What is CLR?
CLR (Calcium, Lime, and Rust remover) is a common household cleaner made by Jelmar. It uses lactic acid and gluconic acid to break down and dissolve mineral deposits, soap scum, hard water stains, rust stains, and other tough buildup. CLR comes in various formulations – original, bathroom and kitchen, outdoor, etc.
CLR is an effective cleaner for many surfaces, such as tile, grout, sinks, tubs, glass, stainless steel, and more. However, it is important to check if CLR is safe for your specific material. Acid-based cleaners like CLR should be used with caution on stone, metal, and other surfaces that can be damaged by acids.
Is CLR Safe for Quartz?
The short answer is no, CLR is generally not recommended for use on quartz countertops. While it is an effective cleaner, the acidic formula of CLR can damage the resin binders used in quartz. Using CLR repeatedly over time can etch and corrode the surface.
Most quartz manufacturers strongly advise against using CLR or other acidic cleaners on quartz counters. Products containing lemon, vinegar, or other acids are also not recommended. The resin binders that hold quartz together are susceptible to acidic breakdown.
Best Cleaners for Quartz Countertops
While CLR is convenient for removing stubborn stains, it’s best to stick to cleaners specifically designed for quartz. Here are some better options:
- Mild soap and water – For day-to-day cleaning, plain soap and water is often sufficient to keep quartz counters clean. Use a soft sponge or cloth.
- Quartz cleaner – Many companies like Cambria, Silestone and Caesarstone make their own branded quartz cleaners. These are safe, effective choices.
- Glass cleaner – For shiny polished quartz, a non-abrasive glass/surface cleaner works well and contains no acids.
- Hydrogen peroxide – A mild hydrogen peroxide solution helps remove stains without damaging the quartz. Always test first.
- Baking soda – Make a paste of baking soda and water to gently scrub away residue. Rinse thoroughly afterwards.
Tips for Keeping Quartz Clean
Regular cleaning and proper care keeps quartz looking like new for many years:
- Wipe up spills quickly to prevent stains setting in.
- Clean with a soft, damp microfiber cloth. Avoid abrasive pads.
- Use a cutting board instead of cutting directly on the counter.
- Don’t let oils, wine or other liquids soak into the surface.
- Avoid harsh chemicals and acidic cleaners.
- Consider a yearly professional deep cleaning.
Can You Use CLR on Other Countertop Materials?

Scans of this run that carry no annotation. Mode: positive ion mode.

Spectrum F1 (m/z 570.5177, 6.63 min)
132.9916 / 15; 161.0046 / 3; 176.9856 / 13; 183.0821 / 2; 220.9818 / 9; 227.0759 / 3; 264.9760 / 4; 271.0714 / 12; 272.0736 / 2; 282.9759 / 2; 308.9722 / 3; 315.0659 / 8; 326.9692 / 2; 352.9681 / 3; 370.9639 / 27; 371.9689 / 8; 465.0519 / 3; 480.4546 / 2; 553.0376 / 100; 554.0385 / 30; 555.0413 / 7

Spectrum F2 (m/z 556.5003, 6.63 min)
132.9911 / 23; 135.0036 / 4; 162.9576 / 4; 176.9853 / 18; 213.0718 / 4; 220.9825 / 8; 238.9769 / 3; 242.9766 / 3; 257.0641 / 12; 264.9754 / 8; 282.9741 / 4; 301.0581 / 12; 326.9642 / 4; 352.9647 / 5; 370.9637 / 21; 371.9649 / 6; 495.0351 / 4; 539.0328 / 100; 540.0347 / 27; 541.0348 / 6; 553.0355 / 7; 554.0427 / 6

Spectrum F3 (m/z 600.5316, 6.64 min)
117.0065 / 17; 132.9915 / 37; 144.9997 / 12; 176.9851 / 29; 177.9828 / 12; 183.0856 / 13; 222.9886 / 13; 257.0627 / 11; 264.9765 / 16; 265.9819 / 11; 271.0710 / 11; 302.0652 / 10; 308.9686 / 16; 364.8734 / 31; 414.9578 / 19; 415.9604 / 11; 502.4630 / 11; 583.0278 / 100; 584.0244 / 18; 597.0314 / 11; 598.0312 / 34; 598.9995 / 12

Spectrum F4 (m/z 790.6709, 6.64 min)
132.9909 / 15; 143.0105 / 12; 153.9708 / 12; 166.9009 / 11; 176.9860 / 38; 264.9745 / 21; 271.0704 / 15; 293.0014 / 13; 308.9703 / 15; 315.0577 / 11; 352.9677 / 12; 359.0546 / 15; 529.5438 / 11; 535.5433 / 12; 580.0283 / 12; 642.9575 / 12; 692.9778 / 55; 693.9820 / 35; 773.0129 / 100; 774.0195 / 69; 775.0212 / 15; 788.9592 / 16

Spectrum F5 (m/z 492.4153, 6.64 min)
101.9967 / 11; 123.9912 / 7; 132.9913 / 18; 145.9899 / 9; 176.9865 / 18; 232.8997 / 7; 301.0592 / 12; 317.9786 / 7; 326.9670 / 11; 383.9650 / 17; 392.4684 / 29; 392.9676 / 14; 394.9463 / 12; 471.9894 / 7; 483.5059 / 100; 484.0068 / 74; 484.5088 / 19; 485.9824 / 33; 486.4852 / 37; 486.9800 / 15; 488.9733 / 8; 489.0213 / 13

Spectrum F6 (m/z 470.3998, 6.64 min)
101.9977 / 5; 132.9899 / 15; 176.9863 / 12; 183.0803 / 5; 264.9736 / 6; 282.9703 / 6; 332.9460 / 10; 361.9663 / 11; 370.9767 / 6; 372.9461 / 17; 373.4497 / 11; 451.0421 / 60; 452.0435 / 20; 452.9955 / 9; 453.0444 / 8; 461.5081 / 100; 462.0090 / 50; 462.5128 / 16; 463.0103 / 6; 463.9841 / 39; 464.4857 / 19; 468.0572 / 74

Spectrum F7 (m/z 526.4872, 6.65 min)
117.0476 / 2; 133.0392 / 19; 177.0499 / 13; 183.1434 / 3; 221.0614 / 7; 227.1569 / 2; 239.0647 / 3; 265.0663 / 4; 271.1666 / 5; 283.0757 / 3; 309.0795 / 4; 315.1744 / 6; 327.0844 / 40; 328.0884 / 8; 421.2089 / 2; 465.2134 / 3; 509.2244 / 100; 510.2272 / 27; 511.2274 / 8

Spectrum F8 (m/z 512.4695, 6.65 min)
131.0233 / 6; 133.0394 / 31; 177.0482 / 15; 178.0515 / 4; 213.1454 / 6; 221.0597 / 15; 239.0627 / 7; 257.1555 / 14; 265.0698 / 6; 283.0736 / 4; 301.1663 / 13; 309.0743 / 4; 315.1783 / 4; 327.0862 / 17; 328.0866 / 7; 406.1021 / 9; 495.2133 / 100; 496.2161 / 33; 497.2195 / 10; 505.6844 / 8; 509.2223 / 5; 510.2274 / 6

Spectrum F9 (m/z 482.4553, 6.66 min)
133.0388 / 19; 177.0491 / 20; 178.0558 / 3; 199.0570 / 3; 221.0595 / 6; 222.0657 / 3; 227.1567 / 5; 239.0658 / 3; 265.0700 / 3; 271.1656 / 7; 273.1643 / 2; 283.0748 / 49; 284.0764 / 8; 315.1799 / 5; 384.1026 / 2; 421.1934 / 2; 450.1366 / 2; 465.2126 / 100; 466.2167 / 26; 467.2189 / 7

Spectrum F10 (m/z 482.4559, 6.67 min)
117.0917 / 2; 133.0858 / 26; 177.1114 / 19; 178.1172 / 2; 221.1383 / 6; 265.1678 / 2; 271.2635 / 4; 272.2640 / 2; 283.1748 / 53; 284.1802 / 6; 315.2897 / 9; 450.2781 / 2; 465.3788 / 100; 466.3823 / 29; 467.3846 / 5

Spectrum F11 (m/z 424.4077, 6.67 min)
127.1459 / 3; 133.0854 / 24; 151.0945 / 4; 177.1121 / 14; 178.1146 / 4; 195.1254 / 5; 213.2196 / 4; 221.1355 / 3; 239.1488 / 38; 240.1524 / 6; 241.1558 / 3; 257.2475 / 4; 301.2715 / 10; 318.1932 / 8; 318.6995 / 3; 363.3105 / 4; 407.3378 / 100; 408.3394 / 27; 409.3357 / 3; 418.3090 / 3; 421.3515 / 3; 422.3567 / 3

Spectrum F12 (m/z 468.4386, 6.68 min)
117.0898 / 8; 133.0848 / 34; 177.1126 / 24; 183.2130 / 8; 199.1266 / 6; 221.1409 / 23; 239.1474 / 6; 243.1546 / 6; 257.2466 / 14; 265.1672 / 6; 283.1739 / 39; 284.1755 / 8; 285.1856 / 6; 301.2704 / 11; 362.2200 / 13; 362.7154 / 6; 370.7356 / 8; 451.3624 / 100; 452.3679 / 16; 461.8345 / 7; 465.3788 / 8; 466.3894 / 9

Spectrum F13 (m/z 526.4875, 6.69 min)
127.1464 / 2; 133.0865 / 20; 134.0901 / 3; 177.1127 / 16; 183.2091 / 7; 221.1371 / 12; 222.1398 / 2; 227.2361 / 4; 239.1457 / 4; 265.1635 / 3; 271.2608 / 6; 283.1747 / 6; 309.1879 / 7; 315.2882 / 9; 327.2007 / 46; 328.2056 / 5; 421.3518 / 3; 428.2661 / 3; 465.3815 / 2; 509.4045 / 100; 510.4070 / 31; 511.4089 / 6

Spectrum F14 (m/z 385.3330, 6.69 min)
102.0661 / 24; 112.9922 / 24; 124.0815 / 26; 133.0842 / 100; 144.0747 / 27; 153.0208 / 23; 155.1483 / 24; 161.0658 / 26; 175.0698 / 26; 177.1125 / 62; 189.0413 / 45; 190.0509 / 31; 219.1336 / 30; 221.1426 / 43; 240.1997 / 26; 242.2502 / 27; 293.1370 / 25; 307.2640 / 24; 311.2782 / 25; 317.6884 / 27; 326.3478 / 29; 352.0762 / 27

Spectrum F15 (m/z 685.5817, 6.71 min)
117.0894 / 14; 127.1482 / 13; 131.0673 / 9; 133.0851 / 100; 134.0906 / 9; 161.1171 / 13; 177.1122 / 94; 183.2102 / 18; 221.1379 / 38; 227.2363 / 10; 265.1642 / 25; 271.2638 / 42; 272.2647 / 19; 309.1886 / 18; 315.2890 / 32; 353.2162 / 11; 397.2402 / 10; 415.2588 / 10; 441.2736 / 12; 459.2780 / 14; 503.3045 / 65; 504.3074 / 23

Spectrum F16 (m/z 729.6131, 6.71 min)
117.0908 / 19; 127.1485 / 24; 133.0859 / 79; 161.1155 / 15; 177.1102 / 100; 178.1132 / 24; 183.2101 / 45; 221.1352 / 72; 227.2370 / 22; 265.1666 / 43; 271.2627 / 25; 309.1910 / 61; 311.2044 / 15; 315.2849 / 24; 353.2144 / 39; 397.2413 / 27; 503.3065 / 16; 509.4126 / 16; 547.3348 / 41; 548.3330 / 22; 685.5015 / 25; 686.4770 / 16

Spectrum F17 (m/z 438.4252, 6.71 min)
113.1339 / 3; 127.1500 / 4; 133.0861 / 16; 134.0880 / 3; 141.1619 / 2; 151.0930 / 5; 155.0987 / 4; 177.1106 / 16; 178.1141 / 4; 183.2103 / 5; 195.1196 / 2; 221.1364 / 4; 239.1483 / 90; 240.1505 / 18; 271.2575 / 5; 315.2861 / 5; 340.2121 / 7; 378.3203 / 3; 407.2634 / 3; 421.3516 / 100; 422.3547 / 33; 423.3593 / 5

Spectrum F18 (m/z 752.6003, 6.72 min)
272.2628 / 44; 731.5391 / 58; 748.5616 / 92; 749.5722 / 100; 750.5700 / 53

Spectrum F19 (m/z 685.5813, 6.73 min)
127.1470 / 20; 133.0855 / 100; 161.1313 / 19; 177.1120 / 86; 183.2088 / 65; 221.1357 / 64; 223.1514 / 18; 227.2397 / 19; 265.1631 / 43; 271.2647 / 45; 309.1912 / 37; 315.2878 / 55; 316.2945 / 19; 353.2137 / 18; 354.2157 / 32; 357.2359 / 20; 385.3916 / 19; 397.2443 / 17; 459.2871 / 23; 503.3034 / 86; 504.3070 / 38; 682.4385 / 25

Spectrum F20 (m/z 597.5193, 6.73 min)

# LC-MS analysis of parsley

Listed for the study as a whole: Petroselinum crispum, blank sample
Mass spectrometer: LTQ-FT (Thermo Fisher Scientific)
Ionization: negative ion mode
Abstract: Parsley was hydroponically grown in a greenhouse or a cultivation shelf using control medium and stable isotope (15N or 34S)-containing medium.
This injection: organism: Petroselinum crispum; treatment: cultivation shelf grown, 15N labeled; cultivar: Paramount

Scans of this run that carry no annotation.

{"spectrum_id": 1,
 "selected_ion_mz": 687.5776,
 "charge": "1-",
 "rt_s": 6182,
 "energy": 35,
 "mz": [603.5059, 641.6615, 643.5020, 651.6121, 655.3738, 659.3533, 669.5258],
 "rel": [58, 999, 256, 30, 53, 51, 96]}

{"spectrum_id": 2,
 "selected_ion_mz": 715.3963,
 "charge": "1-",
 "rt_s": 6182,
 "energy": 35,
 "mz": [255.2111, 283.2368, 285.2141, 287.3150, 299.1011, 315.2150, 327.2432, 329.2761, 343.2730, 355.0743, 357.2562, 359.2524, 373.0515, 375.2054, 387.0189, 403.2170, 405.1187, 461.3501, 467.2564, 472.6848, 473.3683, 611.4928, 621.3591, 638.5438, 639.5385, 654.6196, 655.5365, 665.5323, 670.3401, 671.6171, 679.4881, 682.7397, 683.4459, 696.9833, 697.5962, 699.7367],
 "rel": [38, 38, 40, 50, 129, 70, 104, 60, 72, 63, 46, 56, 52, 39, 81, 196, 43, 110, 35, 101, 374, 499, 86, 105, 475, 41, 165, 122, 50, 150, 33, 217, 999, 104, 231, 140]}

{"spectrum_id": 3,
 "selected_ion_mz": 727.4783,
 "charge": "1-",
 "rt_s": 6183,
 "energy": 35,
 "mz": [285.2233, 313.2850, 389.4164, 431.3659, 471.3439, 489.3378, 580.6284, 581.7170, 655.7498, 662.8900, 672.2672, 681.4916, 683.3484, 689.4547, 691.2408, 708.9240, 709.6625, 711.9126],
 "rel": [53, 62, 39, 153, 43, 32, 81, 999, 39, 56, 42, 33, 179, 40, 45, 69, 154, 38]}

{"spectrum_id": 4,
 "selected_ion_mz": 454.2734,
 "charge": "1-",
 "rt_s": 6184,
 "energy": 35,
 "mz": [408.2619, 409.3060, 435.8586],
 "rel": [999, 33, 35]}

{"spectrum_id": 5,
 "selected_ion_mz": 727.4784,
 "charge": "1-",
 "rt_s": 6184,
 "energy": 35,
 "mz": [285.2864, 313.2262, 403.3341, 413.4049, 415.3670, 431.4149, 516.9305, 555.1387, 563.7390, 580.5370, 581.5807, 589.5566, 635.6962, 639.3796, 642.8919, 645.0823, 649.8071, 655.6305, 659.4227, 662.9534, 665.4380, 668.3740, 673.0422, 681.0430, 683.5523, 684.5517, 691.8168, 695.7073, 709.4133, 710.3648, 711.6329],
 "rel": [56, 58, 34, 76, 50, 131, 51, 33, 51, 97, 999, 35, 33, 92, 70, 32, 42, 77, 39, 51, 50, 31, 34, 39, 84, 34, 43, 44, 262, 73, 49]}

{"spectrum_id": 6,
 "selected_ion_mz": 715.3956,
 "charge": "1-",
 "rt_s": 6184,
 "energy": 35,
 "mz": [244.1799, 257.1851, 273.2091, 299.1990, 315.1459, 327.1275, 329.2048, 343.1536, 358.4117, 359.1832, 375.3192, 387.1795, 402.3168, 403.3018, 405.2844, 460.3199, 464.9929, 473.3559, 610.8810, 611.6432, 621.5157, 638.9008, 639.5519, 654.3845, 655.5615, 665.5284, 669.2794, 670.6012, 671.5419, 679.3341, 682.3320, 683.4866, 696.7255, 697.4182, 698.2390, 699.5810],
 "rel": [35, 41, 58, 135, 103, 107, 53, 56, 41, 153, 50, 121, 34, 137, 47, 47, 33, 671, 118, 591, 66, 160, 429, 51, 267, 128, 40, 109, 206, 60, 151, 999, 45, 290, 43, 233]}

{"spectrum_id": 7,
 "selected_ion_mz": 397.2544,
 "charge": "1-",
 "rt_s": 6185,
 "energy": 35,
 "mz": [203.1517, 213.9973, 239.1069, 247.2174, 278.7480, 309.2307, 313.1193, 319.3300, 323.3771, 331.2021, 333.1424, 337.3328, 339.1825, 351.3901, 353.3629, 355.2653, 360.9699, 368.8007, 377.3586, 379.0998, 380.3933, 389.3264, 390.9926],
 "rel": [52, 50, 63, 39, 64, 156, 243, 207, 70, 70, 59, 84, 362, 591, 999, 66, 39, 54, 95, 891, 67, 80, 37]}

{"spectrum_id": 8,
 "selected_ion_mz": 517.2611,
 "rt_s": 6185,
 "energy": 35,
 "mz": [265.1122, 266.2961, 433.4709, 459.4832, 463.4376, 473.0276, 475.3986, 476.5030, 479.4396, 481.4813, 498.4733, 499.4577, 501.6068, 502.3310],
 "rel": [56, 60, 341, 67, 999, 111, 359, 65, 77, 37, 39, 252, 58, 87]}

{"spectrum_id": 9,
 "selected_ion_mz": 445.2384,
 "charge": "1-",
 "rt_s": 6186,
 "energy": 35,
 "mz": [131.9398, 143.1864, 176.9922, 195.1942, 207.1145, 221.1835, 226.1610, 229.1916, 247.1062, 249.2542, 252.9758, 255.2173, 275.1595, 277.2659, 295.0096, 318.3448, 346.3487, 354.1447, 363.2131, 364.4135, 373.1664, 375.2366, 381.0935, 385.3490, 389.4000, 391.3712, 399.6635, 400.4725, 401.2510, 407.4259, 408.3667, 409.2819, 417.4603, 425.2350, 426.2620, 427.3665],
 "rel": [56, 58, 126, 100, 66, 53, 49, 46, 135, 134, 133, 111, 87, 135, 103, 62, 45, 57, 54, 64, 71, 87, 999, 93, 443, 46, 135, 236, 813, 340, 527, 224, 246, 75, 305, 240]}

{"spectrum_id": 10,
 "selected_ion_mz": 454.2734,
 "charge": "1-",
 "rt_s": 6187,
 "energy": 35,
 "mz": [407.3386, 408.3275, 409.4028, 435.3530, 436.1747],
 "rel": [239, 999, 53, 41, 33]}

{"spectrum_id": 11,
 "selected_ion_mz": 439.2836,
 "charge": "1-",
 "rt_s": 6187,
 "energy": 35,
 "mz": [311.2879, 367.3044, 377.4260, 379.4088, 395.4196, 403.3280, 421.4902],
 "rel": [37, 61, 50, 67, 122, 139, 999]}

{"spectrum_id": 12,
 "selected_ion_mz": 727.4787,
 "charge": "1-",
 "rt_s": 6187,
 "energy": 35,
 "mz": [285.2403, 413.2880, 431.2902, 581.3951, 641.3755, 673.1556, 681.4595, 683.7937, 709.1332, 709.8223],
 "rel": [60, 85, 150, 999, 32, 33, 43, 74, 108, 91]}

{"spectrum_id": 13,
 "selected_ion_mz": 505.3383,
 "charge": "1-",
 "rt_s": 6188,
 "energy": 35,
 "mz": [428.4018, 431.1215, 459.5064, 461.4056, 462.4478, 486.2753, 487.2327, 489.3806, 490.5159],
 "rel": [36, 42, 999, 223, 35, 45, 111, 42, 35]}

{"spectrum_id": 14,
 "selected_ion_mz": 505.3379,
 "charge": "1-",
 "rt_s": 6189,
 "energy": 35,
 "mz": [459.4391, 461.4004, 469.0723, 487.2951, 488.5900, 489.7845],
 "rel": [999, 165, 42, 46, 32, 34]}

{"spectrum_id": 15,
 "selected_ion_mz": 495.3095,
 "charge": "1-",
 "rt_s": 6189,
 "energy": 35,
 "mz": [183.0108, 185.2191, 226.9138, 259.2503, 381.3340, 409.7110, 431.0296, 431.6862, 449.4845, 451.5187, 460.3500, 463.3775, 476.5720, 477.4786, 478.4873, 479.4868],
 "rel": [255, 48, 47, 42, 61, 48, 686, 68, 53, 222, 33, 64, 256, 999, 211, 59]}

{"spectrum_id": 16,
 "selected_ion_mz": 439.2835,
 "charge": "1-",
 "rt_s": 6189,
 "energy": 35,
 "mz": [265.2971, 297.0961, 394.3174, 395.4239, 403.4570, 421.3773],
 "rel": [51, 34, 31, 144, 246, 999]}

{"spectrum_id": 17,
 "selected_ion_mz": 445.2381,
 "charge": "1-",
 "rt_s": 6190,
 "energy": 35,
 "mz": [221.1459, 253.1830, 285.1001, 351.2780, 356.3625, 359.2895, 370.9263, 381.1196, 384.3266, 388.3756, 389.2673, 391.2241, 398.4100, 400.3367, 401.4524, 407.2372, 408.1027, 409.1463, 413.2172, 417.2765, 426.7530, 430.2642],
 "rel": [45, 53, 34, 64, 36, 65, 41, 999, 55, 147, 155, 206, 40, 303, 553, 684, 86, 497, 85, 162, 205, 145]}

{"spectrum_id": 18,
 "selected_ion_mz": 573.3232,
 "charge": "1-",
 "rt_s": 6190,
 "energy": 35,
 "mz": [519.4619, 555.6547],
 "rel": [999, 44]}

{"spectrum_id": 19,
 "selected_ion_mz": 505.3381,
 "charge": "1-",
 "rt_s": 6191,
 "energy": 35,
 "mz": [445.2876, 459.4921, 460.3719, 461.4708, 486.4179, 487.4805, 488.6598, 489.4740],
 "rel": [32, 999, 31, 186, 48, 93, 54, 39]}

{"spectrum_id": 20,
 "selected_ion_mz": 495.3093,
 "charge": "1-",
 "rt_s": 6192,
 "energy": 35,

- Solid surface (Corian): Yes, CLR is safe for solid surface counters. Start with a diluted solution.
- Granite: Use CLR very sparingly and carefully on granite, as acids can etch and damage the surface over time. Spot test first.
- Marble: No, marble is very prone to acid etching and damage, even from mild cleaners like CLR. Use only marble-safe products.
- Tile/Grout: Yes, CLR can be used to effectively remove soap scum, hard water deposits and stains from tile and grout.
- Stainless steel: CLR is safe for stainless steel sinks and appliances, just be sure to rinse thoroughly after use.
While CLR is an effective cleaner for many household surfaces, it should be avoided for quartz countertops. The acidic formula can deteriorate the resin used to bind quartz particles together. Instead, use a specially formulated quartz cleaner or mild, non-abrasive cleaners to keep your quartz counters pristine. With regular care and cleaning, quartz maintains its beauty for many years. Avoiding harsh chemicals like CLR prevents costly damage.
Frequently Asked Questions About Using CLR on Quartz Countertops
Can I use CLR to remove stubborn stains from my quartz counters?
No, you should never use CLR on quartz counters. The acids in CLR will damage the resin binders in the quartz. Use a cleaner specifically formulated for quartz instead.
What happens if I accidentally used CLR on my quartz?
If CLR was used accidentally once, immediately rinse thoroughly with water. Do not use CLR again. Over time, repeated use of CLR can pit, corrode and ruin quartz surfaces.
Is it okay to use CLR on just a small area of quartz?
No, CLR and other acids should never be used on any part of quartz counters. Just a small application can start breaking down the resin.
Can I mix CLR with water to dilute it before using on quartz?
No, diluting CLR will not make it safe for quartz. Even diluted, the acidic formula can still damage and etch the quartz over repeat applications.
I need to remove rust stains from my quartz sink. Is CLR okay for that?
CLR is effective for rust removal, but should still be avoided on quartz. Use a rust remover specifically formulated as quartz-safe instead. Or try baking soda and hydrogen peroxide.
Can You Use CLR on Quartz Countertops?